The Wafd party, despite some resurgence, is still largely a spent force in Egyptian politics, and while I haven’t been following events with a magnifying glass, I’ve seen little action from them over the past few weeks.

The jury is very much out on external personalities like elBaradei and Moussa. Will they have the charisma, the institutional support within Egypt and the sheer personal gravitas to win an election and make their mark on the Egyptian consciousness? All signs, at this stage point to no.

I am not familiar with internal NDP politics, and don’t know which personalities within the party could emerge from the protests with enough clout to successfully run in an election. But I can say with confidence that theoretically this is a very possible outcome.

The machinery employed by the state to suppress Egyptians and dominate public affairs is very well developed and has been in place for some time. If a deal can be brokered with the military, I think they would much rather see an orderly transition of power to another strongman, rather than chaotic and fragmented elections that lead to some sort of unstable coalition. Militaries, by definition, like stability. Who could emerge from the current sinkhole that is the NDP, it is difficult to say, but it could be some wily Egyptian politico.

And then what?

A new constitution before elections seems like a dream. Far more likely is that the new elected government will bring a new constitution to the people, as per the demands of the protesters. But will this be a rosy constitution with all of the demands met? That seems uncertain at this stage.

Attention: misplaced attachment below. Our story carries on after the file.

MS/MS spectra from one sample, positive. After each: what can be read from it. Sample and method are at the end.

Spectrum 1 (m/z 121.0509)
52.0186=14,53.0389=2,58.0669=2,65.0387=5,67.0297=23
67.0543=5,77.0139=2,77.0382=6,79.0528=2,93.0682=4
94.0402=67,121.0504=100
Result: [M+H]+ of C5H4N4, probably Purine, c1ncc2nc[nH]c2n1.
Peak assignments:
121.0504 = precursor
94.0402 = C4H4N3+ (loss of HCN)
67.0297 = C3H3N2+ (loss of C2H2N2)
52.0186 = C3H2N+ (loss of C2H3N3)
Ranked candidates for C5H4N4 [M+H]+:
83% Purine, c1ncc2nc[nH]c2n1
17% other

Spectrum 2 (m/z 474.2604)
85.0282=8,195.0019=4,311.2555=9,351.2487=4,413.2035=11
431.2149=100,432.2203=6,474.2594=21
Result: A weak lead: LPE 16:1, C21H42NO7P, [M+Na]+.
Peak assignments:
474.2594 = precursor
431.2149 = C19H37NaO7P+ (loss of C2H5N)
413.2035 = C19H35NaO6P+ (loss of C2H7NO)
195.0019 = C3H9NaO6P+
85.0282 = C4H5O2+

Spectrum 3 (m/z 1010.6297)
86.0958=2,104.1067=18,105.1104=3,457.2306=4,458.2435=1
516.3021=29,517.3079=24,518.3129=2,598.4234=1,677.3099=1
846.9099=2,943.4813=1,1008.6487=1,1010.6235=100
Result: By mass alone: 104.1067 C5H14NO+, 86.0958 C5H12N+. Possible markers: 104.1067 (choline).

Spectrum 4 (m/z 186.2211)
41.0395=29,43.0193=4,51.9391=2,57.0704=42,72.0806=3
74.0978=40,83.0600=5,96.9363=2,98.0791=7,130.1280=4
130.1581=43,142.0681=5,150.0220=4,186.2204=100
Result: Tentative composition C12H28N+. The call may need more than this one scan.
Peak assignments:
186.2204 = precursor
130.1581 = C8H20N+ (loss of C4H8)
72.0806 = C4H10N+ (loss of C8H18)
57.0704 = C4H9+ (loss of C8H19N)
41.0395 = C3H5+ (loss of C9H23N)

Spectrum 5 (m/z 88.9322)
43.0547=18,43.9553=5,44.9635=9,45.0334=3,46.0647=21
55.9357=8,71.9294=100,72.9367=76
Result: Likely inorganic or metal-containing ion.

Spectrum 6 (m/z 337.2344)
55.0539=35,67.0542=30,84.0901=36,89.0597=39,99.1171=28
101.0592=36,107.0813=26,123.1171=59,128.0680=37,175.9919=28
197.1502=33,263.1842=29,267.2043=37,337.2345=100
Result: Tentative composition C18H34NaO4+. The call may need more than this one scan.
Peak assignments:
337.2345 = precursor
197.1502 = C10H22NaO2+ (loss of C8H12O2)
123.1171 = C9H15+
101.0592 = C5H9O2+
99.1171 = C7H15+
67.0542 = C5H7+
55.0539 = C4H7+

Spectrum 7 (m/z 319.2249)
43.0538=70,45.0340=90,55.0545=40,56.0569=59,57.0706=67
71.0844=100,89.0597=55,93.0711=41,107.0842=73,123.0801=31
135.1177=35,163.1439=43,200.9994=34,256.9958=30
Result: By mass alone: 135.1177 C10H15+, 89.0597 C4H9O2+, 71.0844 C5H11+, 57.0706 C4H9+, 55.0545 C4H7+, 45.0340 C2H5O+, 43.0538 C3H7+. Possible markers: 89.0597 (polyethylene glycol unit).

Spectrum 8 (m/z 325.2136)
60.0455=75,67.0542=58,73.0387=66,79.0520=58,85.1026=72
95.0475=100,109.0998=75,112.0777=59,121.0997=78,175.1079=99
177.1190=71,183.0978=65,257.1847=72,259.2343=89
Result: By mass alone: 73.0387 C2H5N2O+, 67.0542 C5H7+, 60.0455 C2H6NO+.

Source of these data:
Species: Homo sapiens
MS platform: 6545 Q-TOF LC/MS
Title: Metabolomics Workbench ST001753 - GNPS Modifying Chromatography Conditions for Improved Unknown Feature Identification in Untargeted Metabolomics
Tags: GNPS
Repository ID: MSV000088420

We continue to hope and pray for a positive future for the Egyptian nation as now is not the time to rest on laurels.

The original version of this post has been published here.
Alexander Lobov A financial journalist based in Hong Kong. Lobov was born in Belarus and raised in Australia, he also freelances and runs a blog - the Zeitgeist Politics - which covers global politics with a focus on the Middle East
The views expressed by the writer and the reader comments do not necassarily reflect the views and policies of the Express Tribune.


parvez | 13 years ago | Reply For the present the people in Egypt have spoken and they have prevailed. Their voice has been heard and this was and is no small feat. So, those responsible for shaping affairs who ever they may be, should be doubly careful.
Realistic Idiot | 13 years ago | Reply Egypt has over five thousands year rich history.None of it democratic.We cannot impose western style democracy on people who have very little appetite for it.I am confident that army rule in Egypt would be long would shape into governance its citizens' aspitations. In recent turmoil, one should admire Egyptians'restraint,patriotism, and above all, respect for each other.Their armed forces were model of good conduct universally acknowledged and unlike experience elsewhere in so many third world countries. In my view, regime founded by Gamal Abdul Nasir in Egypt would last for a long time and would achieve its rightful place in the comity of nations,